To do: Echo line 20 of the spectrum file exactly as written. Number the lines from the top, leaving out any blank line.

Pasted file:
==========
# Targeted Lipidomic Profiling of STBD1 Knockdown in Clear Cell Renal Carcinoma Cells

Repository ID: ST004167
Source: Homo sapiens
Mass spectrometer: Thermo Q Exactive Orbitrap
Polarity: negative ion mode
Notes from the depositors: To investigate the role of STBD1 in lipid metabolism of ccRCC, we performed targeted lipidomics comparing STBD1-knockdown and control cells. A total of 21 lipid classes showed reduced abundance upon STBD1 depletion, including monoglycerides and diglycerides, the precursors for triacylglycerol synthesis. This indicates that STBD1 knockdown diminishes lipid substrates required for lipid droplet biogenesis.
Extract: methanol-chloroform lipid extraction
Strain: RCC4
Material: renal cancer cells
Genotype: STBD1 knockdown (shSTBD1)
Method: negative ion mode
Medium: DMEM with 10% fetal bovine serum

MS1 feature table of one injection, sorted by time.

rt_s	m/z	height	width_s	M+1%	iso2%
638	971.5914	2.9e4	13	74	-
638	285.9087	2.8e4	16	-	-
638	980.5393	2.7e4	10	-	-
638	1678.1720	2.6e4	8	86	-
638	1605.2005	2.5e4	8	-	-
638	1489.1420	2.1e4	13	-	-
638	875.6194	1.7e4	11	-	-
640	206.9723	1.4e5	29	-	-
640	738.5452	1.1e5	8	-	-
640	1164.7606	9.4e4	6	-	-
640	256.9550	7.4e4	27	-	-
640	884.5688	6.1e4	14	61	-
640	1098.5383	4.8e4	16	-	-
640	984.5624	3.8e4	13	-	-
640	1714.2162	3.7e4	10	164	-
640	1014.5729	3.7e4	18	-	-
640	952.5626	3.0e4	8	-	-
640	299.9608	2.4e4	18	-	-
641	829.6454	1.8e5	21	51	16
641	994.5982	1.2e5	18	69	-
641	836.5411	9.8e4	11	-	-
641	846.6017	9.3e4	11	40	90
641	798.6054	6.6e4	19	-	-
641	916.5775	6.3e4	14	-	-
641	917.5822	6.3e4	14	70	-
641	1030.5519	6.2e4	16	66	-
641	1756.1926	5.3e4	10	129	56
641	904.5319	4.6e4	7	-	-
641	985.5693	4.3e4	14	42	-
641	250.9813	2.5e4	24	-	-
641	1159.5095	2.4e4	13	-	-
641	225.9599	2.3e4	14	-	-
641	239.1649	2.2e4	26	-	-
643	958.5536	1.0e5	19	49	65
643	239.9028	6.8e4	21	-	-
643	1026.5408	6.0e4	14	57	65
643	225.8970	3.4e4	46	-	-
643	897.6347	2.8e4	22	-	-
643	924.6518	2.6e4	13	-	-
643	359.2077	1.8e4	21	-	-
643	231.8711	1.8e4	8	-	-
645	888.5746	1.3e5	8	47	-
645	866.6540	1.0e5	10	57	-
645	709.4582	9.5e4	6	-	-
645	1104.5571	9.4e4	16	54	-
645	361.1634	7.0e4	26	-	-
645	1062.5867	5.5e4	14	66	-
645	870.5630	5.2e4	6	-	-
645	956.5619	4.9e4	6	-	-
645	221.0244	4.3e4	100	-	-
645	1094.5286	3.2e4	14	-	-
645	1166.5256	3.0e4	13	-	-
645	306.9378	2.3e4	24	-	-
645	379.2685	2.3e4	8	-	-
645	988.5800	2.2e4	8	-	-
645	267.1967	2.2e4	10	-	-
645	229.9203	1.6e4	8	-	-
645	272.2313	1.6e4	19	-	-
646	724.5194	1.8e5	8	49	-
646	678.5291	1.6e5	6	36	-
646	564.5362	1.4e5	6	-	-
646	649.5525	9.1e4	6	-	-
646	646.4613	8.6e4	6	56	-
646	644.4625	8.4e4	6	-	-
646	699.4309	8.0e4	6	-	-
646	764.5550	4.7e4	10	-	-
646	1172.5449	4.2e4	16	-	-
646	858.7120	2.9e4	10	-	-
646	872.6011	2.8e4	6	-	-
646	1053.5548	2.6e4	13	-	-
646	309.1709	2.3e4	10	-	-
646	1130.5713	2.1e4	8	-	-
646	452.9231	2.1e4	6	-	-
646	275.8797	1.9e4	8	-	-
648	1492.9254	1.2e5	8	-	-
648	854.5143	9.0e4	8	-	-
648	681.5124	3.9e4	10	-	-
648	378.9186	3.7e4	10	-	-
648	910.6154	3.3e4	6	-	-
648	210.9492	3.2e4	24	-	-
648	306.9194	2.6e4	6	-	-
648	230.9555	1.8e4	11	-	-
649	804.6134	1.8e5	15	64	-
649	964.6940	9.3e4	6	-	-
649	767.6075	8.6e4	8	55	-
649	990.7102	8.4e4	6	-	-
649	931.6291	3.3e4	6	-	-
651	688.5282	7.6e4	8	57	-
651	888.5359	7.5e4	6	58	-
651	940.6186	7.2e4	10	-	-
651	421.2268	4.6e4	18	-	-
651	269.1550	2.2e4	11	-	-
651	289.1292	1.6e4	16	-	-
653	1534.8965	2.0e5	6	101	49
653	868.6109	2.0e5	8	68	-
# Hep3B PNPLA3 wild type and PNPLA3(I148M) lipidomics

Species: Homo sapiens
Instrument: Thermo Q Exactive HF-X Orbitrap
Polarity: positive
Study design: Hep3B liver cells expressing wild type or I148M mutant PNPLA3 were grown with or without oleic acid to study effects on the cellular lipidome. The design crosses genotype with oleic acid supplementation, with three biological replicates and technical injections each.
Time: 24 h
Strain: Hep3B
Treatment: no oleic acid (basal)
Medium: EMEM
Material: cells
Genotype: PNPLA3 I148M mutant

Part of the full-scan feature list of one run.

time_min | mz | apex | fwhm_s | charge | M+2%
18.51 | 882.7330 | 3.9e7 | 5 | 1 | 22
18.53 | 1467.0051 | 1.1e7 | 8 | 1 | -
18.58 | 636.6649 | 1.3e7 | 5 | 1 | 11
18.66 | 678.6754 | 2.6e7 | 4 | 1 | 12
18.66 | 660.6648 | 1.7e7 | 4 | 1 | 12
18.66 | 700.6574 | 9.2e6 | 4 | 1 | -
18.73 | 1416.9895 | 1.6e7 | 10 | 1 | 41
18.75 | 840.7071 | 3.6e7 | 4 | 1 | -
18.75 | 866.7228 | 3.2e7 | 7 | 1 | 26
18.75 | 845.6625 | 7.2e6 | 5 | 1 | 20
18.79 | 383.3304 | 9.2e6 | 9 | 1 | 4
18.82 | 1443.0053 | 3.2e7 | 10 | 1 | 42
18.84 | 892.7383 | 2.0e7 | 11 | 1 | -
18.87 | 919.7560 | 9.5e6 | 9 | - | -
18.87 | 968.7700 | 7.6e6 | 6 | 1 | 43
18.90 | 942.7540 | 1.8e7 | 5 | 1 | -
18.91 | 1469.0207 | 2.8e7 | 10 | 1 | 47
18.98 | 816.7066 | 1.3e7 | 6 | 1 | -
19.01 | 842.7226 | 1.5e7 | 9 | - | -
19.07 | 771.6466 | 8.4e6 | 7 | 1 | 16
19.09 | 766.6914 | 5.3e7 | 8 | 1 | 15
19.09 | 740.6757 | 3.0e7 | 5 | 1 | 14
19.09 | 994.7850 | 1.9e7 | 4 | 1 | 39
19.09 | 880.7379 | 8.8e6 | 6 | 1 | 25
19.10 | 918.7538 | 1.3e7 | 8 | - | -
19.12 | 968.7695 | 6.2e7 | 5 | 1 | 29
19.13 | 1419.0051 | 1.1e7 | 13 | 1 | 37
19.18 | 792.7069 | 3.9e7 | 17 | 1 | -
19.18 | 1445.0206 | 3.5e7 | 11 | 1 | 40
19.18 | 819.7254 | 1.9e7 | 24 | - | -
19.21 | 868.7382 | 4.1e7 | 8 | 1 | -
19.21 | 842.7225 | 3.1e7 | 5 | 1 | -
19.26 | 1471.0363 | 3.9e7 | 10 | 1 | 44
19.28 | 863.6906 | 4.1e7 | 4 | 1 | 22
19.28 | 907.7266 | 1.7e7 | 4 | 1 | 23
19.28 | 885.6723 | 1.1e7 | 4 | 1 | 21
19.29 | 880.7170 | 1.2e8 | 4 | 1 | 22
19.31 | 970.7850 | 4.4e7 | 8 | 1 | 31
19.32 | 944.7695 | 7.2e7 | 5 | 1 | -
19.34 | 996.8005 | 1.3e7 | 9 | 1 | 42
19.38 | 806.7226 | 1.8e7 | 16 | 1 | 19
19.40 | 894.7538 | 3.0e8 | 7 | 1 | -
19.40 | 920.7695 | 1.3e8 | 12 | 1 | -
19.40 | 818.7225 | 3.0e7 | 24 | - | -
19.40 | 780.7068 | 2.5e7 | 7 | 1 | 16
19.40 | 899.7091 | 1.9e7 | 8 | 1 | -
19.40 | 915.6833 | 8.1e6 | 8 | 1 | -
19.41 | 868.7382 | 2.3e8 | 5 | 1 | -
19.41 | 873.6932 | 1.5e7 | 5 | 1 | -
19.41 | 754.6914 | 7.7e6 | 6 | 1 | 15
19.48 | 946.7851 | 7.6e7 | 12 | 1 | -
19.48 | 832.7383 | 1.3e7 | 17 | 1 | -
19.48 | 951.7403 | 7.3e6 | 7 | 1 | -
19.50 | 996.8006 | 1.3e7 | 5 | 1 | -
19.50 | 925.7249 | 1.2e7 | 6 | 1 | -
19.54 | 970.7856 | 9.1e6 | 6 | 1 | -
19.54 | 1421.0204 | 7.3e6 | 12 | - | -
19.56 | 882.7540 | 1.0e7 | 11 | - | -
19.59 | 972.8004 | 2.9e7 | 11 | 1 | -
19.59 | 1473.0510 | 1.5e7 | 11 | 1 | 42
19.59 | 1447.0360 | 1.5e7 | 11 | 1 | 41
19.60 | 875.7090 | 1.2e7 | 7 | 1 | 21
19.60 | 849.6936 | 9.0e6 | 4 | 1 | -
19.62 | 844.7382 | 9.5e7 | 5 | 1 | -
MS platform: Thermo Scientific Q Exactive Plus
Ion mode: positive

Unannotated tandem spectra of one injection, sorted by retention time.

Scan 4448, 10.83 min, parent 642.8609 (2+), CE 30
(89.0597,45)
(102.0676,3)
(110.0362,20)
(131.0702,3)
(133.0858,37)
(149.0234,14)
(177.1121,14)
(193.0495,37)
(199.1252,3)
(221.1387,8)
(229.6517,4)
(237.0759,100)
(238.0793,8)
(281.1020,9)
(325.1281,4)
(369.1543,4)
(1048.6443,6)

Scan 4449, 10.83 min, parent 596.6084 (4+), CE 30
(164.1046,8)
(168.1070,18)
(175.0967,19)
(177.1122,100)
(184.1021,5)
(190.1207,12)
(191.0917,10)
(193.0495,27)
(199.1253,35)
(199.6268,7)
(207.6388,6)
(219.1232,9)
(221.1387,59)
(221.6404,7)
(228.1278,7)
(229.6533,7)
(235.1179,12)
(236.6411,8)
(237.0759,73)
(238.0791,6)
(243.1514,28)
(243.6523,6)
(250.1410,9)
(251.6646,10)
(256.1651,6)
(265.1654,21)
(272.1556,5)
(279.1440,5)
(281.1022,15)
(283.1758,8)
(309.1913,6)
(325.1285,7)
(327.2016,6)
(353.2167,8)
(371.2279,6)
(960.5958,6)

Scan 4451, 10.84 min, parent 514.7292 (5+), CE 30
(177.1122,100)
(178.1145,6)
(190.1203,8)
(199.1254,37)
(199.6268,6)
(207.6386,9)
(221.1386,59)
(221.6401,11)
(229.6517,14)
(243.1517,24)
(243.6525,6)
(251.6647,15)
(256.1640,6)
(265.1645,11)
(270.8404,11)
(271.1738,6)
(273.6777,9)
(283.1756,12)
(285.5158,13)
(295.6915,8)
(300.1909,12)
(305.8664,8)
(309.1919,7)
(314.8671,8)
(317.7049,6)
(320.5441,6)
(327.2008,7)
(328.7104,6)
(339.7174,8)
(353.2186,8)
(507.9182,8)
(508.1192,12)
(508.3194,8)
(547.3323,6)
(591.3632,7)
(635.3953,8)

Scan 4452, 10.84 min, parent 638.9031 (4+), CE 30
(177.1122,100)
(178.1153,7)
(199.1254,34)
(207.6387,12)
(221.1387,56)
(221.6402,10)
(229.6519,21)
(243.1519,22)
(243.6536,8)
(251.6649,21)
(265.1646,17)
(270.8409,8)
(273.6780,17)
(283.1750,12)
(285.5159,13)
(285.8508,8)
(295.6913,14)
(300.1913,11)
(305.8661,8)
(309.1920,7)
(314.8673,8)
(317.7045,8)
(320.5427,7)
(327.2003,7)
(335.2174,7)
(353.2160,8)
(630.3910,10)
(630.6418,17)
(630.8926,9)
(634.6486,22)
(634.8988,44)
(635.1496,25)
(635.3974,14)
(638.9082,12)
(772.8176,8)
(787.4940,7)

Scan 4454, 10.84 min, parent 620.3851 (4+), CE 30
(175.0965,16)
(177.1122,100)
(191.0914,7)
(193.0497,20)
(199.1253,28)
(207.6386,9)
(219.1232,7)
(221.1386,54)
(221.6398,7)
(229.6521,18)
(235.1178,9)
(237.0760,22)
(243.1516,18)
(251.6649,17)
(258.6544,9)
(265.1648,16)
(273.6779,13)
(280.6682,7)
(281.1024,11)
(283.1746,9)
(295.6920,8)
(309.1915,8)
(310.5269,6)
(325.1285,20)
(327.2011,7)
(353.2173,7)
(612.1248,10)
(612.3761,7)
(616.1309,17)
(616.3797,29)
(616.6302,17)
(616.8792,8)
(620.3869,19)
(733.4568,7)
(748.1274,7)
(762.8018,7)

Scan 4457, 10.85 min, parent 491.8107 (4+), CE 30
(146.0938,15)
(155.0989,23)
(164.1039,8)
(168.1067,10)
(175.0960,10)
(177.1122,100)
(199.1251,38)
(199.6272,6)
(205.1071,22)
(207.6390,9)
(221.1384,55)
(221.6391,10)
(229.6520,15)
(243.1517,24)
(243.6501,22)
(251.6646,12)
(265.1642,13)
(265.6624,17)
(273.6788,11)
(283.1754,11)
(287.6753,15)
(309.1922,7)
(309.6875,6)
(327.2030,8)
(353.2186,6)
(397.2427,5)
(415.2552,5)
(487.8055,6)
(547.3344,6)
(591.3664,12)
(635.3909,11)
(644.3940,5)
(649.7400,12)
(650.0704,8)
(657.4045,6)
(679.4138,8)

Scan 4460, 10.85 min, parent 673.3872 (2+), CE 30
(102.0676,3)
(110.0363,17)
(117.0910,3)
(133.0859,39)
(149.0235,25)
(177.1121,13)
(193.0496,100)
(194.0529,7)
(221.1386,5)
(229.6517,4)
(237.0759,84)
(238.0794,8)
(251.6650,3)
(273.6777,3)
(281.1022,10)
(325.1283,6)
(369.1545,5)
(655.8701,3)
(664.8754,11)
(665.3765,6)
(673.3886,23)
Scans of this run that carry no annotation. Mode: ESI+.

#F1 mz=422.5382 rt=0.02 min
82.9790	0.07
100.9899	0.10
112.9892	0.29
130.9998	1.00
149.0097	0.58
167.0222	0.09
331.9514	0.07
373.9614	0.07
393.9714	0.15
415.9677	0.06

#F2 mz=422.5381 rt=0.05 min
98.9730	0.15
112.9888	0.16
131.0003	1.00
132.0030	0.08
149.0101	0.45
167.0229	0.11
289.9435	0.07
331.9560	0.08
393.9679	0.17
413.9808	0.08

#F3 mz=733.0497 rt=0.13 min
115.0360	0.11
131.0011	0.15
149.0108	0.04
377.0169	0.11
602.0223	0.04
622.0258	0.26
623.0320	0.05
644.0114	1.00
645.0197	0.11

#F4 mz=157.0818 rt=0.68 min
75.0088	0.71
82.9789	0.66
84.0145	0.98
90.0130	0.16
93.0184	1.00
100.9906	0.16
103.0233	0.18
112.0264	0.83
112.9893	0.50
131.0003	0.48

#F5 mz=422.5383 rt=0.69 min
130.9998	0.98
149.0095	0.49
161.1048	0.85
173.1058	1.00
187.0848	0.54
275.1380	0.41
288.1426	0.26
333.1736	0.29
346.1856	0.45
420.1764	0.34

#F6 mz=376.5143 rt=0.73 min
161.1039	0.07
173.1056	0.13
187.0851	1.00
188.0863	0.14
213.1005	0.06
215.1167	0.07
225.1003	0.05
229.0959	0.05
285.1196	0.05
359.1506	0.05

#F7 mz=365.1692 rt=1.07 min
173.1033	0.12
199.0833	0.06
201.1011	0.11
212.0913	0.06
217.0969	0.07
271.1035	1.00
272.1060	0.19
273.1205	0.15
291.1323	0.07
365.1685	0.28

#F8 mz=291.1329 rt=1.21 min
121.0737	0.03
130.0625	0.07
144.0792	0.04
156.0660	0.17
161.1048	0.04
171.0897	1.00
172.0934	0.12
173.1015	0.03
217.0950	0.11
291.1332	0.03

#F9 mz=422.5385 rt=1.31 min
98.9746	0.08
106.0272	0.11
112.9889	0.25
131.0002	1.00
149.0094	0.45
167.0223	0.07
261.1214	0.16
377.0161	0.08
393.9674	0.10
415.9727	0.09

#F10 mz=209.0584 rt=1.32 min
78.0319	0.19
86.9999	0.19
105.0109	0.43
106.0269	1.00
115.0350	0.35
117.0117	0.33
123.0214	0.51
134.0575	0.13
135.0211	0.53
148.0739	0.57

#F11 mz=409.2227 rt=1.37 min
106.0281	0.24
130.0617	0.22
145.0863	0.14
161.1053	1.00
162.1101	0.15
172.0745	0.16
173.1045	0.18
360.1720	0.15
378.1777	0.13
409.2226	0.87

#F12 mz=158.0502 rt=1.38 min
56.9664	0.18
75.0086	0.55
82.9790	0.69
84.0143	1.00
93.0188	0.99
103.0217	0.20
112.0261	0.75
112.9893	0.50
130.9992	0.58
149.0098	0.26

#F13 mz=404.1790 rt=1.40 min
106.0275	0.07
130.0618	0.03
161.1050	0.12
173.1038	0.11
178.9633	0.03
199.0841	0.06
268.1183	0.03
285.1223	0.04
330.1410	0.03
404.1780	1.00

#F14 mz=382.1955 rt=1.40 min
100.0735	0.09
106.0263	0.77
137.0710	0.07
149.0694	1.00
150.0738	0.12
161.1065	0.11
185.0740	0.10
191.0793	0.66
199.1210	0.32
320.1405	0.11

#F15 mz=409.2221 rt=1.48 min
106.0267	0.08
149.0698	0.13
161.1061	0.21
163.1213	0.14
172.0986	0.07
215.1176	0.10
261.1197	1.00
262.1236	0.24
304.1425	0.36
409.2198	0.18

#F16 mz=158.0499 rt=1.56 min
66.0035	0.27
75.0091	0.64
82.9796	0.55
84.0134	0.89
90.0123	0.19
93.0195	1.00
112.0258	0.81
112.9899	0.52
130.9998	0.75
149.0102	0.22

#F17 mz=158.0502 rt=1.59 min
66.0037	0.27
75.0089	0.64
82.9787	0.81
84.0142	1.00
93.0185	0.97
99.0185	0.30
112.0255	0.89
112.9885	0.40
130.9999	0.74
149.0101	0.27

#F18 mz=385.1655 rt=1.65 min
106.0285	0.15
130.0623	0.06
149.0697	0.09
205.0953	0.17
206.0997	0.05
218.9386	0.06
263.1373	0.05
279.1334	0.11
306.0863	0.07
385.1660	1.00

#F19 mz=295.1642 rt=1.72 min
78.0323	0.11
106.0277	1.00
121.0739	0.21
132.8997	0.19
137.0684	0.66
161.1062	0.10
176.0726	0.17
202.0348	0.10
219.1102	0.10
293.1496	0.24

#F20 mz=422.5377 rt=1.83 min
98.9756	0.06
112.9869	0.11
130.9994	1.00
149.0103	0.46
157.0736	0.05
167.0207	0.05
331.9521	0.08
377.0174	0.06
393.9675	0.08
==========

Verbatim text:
638	1489.1420	2.1e4	13	-	-